Back in the days before refrigeration was invented, people got their ice the old fashioned way:they’d wait for a local lake or pond to freeze up good and thick, then go out with specially designed saws and cut the ice into handy blocks, which would then be stored in a sawdust-insulated “ice house.”
In the 1800s the “frozen water trade” was an important part of the economy of the northeastern states, and a valuable source of income for farmers during the snowed-over winter months.Apart from cooling local ice-boxes, ice was exported as far afield as India and Australia.
In this region, ice from the spring-fed Rockland Lake (near Nyack) was renowned for its purity, and the once-mighty ice industry there is today commemorated in the annual Knickerbocker Ice Festival in Rockland Lake State Park.
But while Rockland Lake ice had the “name-brand recognition,” there was at one time a great deal of ice harvesting on the Bronx River.The pond above the Snuff Mill in the Botanical Garden was used as a source of ice.Ice was also regularly harvested from the river’s ponds in the present-day Bronx Zoo until they became part of Bronx Park in the 1880s.Cope Lake, fed by the Bronx River in the northwestern corner of the Bronx Zoo at Fordham Road and Southern Boulevard, produced ice good enough to support a commercial ice-harvesting operation between 1875 and 1885.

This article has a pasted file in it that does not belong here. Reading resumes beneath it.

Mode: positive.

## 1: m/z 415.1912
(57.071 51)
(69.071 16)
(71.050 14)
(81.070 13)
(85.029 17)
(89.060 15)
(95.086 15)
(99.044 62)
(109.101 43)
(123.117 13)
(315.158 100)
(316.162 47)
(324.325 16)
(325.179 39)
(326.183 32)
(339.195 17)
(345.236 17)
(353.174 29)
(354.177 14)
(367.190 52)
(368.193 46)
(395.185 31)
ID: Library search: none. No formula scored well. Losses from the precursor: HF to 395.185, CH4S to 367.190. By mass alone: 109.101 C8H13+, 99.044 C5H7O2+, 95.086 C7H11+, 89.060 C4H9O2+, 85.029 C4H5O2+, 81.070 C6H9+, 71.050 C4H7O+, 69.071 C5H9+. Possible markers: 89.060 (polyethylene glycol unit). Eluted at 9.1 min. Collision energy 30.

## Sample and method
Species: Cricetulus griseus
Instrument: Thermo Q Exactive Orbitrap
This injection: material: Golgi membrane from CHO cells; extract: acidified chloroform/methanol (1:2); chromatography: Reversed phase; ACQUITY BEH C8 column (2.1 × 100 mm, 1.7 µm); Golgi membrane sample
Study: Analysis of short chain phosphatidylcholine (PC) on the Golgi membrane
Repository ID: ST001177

Increasing pollution put an end to Bronx River ice harvesting well before electric refrigeration finished off the frozen water trade, but the memory serves as a reminder of how clean the waters of the Bronx River once were.
Stephen Paul DeVillo